An answer from Kathleen Porter-Magee, the superintendent of Partnership Schools in New York City:
Our secret sauce is a holistic approach that puts values at the center of education. It’s faith at work, and there are lessons in our work for the wider education-reform movement.
These days, talk of values isn’t always welcomed in education circles. The conventional wisdom holds that public schools ought to be values-neutral. But fact is, no school is truly values-neutral. Educators working toward this goal tend to veer towards relativism — forgetting that relativism is itself a value.
Teachers and administrators make decisions about what is and isn’t learned and how content is presented. These decisions form children. And strong values form strong cultures. Schools play a unique role in a child’s development, and education reformers shouldn’t shy away from pursuing values that will make their communities stronger.
Perhaps no school system in the world has been as successful at imparting values as US Catholic schools. They have done this by challenging modern beliefs about what should and should not be taught in schools. Catholic schools profess that truth is objective and that one goal of education is the search for objective truths. This informs students about the merits of civic engagement, commitment to family and devotion to Almighty God.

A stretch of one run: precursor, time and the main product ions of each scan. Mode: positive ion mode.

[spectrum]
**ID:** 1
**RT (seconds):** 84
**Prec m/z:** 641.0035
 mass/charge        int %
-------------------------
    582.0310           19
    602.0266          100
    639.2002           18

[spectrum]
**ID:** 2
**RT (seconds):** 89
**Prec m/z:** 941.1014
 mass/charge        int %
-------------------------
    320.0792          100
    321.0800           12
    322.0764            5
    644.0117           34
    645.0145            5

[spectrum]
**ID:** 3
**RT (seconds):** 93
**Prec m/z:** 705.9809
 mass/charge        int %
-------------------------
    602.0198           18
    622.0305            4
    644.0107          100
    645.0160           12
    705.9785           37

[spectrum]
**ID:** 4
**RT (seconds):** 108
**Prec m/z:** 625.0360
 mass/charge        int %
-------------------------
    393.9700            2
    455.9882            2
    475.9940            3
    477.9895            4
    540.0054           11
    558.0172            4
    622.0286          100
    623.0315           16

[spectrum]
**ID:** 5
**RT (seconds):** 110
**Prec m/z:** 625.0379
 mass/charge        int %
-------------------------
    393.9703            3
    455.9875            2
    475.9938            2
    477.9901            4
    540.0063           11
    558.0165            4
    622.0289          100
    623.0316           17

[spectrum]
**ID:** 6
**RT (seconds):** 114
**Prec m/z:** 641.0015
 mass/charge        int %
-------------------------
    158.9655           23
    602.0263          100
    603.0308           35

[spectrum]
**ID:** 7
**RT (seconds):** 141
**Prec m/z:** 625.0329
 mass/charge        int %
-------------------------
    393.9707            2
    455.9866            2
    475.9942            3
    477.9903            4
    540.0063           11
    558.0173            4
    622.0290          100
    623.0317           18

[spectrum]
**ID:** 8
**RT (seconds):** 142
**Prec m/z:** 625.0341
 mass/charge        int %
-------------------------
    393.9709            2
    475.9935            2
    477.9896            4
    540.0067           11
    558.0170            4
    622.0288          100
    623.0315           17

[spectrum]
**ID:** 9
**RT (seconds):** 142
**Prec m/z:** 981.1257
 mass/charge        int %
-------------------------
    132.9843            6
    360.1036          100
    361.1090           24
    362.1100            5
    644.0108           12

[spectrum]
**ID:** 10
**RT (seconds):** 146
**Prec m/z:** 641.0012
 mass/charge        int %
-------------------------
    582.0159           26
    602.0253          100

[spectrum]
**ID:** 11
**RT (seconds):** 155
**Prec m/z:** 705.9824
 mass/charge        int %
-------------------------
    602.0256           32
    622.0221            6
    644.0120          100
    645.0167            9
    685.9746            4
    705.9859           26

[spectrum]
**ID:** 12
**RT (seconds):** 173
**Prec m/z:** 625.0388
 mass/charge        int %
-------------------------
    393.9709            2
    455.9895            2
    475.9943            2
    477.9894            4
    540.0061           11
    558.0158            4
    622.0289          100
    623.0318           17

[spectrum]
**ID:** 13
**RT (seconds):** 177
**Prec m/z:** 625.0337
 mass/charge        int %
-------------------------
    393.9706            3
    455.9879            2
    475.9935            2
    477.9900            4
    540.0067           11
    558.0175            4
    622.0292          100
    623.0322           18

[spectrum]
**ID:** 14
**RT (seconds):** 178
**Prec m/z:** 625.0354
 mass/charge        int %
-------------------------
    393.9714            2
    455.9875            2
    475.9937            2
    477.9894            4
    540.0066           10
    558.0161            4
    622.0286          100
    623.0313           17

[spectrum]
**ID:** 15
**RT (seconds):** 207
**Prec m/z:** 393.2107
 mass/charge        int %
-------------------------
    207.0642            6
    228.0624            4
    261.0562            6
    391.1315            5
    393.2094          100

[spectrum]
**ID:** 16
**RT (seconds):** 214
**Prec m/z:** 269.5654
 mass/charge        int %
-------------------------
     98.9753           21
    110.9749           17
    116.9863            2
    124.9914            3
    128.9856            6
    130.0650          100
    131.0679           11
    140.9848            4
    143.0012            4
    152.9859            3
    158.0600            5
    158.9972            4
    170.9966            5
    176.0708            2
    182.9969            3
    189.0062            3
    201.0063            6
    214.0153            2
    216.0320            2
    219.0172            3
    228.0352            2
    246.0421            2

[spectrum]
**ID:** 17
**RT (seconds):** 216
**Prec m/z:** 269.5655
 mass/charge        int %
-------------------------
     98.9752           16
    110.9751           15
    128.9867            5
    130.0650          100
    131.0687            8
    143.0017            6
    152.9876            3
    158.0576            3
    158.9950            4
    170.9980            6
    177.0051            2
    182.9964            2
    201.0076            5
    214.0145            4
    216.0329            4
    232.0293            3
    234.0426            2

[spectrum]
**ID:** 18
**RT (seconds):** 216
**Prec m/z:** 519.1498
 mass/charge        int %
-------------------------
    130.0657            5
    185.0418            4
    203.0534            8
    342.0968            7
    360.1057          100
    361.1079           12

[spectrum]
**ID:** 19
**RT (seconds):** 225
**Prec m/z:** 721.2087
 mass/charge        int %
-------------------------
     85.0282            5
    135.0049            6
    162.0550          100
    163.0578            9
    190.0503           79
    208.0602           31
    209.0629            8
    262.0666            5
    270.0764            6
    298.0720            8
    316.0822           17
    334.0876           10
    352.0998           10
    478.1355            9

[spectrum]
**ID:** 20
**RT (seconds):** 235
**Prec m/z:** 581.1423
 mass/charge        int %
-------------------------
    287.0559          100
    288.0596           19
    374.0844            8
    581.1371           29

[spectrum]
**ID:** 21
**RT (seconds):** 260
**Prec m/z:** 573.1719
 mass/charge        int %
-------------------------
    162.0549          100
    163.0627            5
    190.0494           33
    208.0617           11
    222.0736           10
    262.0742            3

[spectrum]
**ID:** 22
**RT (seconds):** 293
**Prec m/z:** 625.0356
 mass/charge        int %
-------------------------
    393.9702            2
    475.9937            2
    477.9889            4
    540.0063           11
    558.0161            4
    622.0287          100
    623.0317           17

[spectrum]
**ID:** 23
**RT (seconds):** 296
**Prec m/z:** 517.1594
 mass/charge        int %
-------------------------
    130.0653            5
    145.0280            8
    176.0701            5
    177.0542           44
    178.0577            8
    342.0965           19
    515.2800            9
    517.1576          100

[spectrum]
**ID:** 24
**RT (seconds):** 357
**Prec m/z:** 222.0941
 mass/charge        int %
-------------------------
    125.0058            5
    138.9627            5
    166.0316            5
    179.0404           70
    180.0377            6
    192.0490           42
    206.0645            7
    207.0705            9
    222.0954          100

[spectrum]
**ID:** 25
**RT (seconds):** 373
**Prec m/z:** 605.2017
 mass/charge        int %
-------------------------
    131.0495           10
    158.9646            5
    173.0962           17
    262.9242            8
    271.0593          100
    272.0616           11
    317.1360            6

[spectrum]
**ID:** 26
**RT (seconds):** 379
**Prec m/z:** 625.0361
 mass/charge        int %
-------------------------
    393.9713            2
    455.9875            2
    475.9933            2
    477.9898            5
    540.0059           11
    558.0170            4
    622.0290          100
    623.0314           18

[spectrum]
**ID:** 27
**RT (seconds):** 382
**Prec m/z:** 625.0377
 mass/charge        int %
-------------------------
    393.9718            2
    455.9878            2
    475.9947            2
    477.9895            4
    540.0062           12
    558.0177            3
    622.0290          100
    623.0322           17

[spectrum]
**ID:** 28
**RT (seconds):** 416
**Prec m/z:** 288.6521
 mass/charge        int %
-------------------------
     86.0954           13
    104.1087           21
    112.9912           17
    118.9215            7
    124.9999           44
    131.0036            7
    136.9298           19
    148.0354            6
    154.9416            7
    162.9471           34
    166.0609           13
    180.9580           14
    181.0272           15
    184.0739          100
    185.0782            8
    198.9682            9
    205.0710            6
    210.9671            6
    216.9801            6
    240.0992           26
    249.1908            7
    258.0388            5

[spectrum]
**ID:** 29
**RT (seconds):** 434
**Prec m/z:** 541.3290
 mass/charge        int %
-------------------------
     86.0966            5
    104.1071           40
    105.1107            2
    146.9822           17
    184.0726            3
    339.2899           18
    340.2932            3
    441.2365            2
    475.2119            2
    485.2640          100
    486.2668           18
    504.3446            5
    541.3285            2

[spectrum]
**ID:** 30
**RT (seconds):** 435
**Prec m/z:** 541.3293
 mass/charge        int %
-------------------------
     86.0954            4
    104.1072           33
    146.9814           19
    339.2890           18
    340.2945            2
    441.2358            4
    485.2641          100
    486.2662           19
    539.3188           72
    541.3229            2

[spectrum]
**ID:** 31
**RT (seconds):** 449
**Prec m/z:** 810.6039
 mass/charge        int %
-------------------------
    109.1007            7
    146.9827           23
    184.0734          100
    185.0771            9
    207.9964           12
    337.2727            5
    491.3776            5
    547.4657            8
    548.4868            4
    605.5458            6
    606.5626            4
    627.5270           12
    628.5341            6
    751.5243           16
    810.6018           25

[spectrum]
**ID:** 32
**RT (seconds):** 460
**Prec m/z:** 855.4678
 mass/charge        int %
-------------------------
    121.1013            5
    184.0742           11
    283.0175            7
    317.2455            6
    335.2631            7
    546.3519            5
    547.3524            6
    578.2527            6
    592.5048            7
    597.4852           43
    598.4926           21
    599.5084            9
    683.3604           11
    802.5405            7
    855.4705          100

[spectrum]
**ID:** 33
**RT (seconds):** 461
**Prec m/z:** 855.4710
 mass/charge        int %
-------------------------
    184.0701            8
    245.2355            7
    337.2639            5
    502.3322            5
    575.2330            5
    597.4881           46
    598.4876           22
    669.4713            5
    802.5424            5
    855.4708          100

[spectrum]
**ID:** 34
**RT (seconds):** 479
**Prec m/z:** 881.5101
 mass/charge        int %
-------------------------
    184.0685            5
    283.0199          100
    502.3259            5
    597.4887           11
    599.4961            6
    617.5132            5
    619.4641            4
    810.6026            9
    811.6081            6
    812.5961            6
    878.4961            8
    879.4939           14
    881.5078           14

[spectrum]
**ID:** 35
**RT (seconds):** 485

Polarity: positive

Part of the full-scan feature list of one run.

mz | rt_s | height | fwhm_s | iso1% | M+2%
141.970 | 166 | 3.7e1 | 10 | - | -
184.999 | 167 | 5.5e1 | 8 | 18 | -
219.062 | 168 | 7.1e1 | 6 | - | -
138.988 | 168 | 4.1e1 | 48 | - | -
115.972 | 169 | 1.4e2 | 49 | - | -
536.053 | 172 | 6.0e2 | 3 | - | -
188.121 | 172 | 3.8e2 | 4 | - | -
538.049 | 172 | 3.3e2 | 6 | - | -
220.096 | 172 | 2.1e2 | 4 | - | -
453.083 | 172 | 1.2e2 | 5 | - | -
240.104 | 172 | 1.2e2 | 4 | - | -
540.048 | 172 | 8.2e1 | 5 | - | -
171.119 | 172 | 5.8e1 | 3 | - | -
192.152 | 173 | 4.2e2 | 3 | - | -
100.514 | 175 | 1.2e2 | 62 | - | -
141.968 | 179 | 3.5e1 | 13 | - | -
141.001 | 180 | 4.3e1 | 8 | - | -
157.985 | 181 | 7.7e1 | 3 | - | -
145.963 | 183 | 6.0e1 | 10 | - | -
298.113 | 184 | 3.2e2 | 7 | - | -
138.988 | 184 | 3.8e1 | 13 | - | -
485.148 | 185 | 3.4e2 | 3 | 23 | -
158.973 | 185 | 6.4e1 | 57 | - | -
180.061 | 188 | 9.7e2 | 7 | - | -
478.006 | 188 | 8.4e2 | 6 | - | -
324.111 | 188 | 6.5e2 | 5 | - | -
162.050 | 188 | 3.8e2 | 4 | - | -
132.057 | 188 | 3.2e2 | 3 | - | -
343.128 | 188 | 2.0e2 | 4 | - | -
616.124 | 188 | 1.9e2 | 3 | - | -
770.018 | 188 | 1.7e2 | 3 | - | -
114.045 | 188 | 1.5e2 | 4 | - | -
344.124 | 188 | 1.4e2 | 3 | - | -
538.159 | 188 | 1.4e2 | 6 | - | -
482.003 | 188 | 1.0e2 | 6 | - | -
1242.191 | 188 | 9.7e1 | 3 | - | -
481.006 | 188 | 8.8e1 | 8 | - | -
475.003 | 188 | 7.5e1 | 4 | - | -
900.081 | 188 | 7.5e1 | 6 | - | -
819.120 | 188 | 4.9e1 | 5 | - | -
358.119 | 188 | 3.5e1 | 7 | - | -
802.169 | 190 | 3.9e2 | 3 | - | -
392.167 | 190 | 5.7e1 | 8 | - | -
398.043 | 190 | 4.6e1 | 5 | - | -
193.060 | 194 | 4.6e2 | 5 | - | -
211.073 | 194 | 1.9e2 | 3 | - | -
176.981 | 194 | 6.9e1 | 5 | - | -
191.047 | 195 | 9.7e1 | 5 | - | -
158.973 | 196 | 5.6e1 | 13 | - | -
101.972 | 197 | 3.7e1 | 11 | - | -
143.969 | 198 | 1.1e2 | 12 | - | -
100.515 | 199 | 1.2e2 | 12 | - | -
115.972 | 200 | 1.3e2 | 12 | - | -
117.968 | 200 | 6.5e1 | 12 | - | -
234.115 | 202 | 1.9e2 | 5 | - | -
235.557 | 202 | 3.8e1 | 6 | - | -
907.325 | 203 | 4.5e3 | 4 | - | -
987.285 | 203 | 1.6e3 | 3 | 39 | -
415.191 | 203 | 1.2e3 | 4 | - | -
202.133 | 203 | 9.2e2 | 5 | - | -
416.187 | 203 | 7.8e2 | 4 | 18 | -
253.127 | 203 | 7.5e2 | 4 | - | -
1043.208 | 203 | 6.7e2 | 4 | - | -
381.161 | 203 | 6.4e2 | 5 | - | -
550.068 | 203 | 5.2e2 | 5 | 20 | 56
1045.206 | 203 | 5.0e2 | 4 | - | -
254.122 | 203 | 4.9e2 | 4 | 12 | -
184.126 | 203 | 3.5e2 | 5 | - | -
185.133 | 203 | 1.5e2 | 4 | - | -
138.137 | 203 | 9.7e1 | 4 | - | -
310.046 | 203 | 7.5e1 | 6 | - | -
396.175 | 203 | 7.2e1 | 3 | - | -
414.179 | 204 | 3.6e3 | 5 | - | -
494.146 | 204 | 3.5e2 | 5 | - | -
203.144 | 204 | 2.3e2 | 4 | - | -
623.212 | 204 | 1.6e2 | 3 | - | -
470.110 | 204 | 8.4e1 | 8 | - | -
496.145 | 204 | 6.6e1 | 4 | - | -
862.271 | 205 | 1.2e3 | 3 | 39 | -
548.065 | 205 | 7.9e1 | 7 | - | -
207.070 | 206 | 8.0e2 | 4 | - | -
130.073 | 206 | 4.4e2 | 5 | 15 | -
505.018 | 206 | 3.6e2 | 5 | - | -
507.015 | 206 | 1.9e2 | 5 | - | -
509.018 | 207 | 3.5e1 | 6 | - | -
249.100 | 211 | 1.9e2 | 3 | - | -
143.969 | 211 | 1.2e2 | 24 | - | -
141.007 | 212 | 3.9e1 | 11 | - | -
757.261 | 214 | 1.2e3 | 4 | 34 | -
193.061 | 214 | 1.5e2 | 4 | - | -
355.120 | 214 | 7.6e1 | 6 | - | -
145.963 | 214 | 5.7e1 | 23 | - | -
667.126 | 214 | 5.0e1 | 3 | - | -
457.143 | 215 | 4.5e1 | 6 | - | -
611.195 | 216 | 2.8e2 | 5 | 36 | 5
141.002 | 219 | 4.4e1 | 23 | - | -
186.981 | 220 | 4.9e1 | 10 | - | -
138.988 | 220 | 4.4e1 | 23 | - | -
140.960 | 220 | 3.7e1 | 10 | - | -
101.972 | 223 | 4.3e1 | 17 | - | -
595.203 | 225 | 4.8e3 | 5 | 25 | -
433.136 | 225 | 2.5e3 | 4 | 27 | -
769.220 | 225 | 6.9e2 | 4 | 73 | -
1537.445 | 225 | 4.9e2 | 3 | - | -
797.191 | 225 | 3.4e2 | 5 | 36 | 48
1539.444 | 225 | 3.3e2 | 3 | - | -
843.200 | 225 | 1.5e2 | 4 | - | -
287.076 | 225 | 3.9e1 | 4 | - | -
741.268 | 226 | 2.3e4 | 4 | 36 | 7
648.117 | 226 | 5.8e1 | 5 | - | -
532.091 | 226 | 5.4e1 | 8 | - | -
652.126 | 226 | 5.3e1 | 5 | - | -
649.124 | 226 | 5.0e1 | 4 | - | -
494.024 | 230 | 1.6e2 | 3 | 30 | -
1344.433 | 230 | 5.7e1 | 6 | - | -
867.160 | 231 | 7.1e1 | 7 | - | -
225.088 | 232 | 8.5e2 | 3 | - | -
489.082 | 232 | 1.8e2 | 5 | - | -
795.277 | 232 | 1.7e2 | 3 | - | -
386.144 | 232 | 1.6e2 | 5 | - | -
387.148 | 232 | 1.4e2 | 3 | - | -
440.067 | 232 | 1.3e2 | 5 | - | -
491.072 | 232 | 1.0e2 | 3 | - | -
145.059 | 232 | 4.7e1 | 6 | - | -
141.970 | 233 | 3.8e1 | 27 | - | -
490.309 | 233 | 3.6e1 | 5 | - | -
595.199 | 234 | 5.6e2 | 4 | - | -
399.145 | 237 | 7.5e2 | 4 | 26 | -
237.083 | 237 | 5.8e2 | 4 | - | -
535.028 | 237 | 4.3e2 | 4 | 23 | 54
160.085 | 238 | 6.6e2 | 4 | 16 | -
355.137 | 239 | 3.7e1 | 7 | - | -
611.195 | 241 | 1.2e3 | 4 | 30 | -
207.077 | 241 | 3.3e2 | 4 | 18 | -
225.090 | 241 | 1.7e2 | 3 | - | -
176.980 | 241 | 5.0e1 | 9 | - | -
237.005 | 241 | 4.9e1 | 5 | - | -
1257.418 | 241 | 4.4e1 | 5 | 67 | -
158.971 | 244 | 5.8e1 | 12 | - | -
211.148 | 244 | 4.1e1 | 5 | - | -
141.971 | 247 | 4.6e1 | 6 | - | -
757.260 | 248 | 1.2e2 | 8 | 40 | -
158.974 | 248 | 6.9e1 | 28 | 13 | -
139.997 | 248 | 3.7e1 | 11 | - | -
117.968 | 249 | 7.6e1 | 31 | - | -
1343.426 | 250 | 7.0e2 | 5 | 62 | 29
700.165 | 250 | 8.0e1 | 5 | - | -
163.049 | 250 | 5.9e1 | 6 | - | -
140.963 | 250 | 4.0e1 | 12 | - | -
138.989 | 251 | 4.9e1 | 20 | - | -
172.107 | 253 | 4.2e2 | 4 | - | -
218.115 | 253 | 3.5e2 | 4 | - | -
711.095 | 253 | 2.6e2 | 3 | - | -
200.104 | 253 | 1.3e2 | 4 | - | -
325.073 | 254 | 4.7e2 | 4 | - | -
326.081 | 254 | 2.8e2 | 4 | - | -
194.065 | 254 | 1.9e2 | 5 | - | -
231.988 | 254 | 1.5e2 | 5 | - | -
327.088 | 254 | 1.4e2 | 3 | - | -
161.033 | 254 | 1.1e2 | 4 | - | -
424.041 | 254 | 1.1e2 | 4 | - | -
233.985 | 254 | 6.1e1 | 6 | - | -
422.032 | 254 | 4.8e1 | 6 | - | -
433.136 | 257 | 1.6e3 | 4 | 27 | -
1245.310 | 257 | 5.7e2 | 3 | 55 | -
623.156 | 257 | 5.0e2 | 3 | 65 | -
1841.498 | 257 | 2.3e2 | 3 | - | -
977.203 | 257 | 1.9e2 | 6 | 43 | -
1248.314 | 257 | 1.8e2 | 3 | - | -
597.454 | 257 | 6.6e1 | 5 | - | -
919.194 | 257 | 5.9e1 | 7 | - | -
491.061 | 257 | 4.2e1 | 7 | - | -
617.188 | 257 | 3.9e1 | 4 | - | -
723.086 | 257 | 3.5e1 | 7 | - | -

Yet when early charters looked to replicate the historic success of urban Catholic schools, they focused more on external characteristics than on the values that provided the foundation for learning. Catholic schools have become the framework many charter networks use to promote discipline and order within their own schools.
But Catholic schools don’t seek order for its own sake, a way to keep kids in line. Rather, because of our belief in free will, Catholic schools seek to form students with the habits of virtue that help them choose to do good. To that end, Catholic schools emphasize that freedom comes with responsibility, with actions consequences. This approach forms the habits of virtue that serve students well beyond graduation.
I would add the values are Catholic Christian values: love of neighbor, concern for the vulnerable, respect for life, development of a sound conscience, prayerful humility before God, time for prayer and worship. Increasingly, more and more children who attend Catholic schools aren’t Catholic; many are not Christian. Catholic education can be an invaluable witness and an opportunity to build bridges of friendship, understanding and mutual respect.
Sometimes, it can even move hearts.
Some months back, I met with a family. The parents are not Catholic, but the daughter attends our parish elementary school. They told me that the daughter wanted to become Catholic. They are fully supportive — and they are even considering RCIA themselves. They had met with the pastor and wanted to see what the next steps should be.
St. Paul VI said, “The world listens more willingly to witnesses.”